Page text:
VA Secretary David J. Shulkin will decide “on or before” Nov. 1 whether to add to the list of medical conditions the Department of Veteran Affairs presumes are associated to Agent Orange or other herbicides sprayed during the Vietnam War, a department spokesman said Tuesday in response to our enquiry.
Any ailments Shulkin might add to VA’s current list of 14 “presumptive diseases” linked to herbicide exposure would make many more thousands of Vietnam War veterans eligible for VA disability compensation and health care.
Ailments under review as possible adds to the presumptive diseases list include bladder cancer, hypothyroidism and Parkinson-like symptoms without diagnosis of that particular disease. But hypertension (high blood pressure) and stroke also might be embraced, or ignored, as part of the current review.
The process was sparked by the Institute of Medicine’s 10th and final review of medical literature on health effects of herbicide exposure in Vietnam. The 1100-page report concluded in March 2016 that recent scientific research strengthened the association between herbicide exposure and bladder cancer, hypothyroidism and Parkinson-like symptoms. Specifically, the institute, or IOM, found “limited or suggestive” evidence of an association to herbicide versus its previous finding of “inadequate or insufficient” evidence of an association.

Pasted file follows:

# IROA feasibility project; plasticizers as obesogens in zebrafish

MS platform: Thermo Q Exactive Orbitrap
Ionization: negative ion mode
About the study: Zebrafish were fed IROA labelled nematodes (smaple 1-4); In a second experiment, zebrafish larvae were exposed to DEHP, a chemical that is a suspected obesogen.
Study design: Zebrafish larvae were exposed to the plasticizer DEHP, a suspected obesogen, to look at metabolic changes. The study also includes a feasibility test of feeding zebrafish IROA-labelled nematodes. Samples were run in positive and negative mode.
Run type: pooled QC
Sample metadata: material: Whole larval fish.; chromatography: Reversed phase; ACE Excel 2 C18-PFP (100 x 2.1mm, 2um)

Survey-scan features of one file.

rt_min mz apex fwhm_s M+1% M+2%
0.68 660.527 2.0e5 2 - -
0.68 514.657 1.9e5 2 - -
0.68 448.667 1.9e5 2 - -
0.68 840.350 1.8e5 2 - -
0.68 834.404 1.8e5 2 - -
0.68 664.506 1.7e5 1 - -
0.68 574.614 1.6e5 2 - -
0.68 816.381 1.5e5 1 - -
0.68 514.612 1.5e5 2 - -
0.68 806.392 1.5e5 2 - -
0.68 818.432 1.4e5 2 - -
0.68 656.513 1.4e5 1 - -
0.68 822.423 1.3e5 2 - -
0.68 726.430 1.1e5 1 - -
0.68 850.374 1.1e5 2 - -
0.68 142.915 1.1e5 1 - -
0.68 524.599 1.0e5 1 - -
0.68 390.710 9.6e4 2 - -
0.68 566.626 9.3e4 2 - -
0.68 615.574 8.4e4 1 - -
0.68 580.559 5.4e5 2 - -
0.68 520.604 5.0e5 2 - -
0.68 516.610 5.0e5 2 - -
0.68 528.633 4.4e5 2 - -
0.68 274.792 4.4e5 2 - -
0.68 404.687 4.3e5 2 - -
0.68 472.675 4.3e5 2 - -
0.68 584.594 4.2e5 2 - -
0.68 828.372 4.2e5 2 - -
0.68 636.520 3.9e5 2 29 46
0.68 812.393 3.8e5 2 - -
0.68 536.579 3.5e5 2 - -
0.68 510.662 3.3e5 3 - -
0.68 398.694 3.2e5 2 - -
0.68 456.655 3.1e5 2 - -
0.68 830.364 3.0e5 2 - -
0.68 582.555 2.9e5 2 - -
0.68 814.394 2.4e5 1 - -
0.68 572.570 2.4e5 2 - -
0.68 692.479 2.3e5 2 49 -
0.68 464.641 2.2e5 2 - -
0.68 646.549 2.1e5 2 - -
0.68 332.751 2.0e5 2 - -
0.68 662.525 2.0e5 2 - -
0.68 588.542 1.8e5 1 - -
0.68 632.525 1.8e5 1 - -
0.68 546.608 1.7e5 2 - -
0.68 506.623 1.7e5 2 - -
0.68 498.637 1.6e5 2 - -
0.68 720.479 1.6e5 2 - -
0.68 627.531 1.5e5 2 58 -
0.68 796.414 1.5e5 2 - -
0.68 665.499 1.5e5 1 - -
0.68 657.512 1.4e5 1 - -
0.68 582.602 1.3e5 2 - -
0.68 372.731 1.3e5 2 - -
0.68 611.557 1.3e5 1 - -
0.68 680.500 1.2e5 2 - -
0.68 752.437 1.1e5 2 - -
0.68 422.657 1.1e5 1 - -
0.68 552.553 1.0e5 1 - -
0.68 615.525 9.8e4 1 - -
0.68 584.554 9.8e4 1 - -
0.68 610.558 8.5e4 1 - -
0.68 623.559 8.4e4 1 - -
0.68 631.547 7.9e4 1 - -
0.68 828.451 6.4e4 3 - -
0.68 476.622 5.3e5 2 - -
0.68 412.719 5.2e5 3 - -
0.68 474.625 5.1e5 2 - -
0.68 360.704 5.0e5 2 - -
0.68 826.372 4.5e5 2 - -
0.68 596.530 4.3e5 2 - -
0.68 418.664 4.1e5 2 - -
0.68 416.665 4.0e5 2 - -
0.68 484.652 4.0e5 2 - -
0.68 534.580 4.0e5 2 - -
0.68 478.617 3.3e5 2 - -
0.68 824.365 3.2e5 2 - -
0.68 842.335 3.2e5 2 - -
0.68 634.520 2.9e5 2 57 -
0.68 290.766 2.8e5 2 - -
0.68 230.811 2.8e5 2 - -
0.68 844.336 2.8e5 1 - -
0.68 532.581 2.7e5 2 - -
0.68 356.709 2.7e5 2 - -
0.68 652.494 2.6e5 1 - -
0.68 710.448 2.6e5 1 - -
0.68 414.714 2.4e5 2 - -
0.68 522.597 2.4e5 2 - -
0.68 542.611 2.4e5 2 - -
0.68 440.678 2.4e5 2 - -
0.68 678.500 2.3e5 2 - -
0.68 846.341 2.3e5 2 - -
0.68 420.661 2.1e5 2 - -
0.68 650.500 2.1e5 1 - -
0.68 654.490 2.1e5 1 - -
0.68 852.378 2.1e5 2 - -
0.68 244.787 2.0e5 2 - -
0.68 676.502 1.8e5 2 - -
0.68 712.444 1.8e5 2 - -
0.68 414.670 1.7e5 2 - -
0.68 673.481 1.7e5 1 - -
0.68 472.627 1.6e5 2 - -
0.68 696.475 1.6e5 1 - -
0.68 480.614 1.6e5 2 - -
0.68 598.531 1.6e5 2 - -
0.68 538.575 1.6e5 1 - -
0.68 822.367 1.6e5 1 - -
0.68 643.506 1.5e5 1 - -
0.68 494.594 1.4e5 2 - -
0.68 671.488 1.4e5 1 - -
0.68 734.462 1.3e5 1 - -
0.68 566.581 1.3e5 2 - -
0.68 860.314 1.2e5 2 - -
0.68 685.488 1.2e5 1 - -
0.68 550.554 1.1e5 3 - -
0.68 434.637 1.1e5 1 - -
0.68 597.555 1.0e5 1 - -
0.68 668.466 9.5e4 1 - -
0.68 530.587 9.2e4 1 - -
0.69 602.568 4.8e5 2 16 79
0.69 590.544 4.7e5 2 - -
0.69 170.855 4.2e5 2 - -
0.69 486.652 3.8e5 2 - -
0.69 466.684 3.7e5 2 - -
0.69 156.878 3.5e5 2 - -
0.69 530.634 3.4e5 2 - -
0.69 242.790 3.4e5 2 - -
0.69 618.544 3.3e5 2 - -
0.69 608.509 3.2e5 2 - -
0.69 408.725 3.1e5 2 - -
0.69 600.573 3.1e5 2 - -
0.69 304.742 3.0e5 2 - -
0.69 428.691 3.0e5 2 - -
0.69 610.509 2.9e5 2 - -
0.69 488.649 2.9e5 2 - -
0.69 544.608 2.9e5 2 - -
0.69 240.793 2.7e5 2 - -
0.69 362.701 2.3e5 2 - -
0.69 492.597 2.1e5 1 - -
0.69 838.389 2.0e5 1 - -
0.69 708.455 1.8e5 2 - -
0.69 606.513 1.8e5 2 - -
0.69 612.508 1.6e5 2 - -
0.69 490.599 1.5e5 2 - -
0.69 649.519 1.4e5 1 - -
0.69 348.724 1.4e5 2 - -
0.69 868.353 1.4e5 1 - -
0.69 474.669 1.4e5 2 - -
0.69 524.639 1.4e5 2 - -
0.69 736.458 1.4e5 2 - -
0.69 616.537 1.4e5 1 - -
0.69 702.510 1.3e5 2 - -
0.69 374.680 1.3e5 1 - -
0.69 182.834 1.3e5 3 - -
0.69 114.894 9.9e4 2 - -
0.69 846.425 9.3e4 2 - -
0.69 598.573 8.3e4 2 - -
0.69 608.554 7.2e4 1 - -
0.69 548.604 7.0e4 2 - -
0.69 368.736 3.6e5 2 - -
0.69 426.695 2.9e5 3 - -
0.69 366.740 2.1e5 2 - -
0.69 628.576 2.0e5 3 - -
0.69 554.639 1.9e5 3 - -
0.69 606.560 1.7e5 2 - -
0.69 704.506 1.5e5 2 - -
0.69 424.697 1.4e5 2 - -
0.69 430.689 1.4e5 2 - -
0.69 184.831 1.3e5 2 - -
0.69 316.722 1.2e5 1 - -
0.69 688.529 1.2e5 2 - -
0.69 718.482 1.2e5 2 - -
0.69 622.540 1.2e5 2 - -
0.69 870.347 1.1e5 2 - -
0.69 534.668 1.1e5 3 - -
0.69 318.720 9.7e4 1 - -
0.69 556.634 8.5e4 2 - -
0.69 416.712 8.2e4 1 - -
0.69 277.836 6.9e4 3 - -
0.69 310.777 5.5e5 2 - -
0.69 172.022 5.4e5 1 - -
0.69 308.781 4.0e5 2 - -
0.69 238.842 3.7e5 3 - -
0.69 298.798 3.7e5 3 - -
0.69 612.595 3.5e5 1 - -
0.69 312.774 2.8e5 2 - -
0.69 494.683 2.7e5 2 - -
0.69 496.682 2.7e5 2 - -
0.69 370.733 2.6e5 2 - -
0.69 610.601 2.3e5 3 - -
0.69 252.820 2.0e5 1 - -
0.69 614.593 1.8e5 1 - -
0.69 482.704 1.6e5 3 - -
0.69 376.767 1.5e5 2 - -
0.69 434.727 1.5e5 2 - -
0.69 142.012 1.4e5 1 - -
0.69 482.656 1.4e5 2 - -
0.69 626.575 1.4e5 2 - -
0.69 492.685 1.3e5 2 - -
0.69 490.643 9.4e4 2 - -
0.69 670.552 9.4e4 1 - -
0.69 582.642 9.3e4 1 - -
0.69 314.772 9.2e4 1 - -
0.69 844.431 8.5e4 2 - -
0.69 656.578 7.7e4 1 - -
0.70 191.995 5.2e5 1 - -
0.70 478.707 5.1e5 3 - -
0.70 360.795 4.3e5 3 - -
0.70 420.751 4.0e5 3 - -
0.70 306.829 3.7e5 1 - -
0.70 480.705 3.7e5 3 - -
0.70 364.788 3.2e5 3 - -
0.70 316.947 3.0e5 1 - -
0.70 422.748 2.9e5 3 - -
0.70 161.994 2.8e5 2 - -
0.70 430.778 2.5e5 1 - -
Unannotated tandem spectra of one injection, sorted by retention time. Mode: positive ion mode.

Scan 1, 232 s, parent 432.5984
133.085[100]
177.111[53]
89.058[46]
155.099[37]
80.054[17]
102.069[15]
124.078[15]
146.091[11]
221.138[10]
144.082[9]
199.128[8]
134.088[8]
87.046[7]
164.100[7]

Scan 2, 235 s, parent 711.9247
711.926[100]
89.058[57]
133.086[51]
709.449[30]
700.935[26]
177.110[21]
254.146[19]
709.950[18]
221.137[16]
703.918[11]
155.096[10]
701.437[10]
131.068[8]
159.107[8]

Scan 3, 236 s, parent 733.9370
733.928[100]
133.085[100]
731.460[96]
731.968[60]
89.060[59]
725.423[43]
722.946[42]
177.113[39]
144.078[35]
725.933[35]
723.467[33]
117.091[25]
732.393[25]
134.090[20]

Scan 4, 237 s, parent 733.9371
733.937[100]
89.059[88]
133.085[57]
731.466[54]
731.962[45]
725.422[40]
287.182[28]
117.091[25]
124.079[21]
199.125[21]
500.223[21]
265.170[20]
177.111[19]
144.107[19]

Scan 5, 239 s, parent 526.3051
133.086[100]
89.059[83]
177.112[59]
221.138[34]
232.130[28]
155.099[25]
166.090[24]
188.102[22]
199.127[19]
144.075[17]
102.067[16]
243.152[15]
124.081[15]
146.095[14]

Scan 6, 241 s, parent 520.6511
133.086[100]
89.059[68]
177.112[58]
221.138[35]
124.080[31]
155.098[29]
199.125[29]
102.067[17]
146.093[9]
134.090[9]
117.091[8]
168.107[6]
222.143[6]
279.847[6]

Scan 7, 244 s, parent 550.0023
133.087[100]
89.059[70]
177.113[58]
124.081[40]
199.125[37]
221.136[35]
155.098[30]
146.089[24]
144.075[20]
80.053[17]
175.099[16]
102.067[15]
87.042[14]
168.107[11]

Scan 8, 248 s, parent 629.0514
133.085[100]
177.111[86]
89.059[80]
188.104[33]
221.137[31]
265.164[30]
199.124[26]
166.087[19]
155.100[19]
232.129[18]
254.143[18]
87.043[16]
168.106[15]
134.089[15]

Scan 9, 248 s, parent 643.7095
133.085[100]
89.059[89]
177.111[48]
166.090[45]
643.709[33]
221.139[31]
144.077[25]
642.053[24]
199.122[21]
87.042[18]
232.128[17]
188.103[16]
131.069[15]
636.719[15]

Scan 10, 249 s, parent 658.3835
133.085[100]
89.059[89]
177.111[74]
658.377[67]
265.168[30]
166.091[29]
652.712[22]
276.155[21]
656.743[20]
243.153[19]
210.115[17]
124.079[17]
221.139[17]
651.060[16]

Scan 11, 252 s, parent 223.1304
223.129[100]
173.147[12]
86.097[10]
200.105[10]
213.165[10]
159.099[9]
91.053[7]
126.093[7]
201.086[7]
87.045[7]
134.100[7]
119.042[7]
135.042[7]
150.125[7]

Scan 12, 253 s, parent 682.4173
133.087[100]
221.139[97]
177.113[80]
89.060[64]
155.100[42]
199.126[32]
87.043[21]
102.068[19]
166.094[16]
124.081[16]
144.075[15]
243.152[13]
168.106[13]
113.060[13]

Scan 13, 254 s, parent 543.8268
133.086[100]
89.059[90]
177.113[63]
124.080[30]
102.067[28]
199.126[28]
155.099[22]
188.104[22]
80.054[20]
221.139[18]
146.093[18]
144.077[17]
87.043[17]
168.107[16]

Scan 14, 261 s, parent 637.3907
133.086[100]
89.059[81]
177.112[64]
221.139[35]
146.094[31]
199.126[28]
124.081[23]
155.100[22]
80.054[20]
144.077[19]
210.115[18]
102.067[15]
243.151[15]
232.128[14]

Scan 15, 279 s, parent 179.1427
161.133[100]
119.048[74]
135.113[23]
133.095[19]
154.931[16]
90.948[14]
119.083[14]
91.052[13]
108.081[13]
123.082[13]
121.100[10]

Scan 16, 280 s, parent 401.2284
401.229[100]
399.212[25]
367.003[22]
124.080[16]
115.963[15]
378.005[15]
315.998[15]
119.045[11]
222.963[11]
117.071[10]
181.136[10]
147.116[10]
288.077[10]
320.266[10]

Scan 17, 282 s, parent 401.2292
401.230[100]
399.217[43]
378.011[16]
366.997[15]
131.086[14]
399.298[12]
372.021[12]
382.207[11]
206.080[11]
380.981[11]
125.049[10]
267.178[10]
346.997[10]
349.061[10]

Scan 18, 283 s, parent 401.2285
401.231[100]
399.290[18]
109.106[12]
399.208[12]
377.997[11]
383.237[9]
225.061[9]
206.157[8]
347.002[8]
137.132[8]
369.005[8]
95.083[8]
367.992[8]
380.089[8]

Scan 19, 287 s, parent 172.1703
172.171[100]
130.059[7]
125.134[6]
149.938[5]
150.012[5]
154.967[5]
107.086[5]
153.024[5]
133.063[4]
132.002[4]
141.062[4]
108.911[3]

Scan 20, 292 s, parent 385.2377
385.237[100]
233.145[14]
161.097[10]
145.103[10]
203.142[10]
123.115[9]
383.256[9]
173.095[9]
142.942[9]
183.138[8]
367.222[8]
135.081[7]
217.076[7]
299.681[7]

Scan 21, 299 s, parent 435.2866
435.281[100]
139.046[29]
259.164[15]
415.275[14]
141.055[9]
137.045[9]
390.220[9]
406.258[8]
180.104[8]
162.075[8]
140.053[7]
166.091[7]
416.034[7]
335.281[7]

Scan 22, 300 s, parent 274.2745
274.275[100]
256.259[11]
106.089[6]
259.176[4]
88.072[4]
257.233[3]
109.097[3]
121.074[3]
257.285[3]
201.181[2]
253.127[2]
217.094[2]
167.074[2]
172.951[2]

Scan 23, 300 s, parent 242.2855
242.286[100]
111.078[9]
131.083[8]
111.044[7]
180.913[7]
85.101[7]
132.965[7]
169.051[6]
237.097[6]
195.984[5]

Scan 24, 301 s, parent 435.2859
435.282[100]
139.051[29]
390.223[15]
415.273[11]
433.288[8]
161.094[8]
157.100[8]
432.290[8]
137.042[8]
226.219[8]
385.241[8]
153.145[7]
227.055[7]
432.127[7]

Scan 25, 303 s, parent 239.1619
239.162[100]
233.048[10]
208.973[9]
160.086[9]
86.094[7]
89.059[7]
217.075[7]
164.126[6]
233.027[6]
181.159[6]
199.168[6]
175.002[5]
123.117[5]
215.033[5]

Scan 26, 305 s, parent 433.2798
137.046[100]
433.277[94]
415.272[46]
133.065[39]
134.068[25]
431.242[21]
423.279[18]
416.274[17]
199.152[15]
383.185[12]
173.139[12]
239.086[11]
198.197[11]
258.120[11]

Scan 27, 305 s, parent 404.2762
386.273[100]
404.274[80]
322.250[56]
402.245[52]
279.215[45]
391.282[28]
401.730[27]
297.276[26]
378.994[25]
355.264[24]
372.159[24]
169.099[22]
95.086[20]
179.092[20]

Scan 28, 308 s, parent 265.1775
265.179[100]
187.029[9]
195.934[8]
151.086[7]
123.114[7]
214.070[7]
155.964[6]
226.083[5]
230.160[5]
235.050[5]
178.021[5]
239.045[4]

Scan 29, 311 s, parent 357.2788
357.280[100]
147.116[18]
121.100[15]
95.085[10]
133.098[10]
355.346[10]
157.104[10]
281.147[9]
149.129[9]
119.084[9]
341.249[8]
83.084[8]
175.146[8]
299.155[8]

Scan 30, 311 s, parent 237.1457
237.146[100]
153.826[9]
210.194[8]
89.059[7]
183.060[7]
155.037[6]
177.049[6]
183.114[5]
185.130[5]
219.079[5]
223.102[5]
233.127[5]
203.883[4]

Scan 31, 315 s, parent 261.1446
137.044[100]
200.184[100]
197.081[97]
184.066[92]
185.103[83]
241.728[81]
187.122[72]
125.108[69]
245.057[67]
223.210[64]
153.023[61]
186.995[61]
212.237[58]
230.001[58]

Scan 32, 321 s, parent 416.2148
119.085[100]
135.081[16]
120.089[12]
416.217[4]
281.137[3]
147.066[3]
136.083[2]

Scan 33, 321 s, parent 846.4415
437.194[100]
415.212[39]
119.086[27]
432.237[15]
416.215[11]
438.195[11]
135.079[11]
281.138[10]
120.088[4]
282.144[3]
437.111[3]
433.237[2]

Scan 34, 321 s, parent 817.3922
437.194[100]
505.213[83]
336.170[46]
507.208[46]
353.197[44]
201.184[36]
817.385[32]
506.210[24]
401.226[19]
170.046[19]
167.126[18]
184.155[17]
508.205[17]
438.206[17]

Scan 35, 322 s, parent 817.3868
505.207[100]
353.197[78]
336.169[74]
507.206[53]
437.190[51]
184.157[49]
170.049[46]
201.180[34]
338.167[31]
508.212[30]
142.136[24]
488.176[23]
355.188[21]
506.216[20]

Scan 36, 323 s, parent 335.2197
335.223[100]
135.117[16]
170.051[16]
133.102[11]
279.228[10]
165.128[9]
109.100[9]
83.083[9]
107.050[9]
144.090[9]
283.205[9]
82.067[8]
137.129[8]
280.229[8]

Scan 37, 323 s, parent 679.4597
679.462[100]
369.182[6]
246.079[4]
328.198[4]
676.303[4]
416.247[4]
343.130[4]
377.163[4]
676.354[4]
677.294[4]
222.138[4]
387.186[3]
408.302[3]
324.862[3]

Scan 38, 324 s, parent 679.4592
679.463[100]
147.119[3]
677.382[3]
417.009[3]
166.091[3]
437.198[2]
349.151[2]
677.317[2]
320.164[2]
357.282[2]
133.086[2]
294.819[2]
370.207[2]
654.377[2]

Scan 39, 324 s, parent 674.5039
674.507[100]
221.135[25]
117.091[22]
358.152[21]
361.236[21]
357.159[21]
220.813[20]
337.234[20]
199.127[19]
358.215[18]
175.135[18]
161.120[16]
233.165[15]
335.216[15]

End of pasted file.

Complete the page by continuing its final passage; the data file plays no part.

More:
The IOM report also reaffirmed from earlier reviews “limited or suggestive evidence” of an association between herbicide sprayed in Vietnam and hypertension and also strokes. That same level of evidence was used in 2010 by then-VA Secretary Eric Shinseki to add ischemic heart disease and Parkinson’s disease to the Agent Orange presumptive list. Shinseki had stronger evidence, an IOM finding of “positive association” to herbicide for chronic lymphocytic leukemia, which he also added to the list that year.
Shulkin, the current secretary, has authority to use IOM findings to add all five diseases to the presumptive list, or he can choose to look at other studies and scientific evidence to support adding fewer ailments or none at all.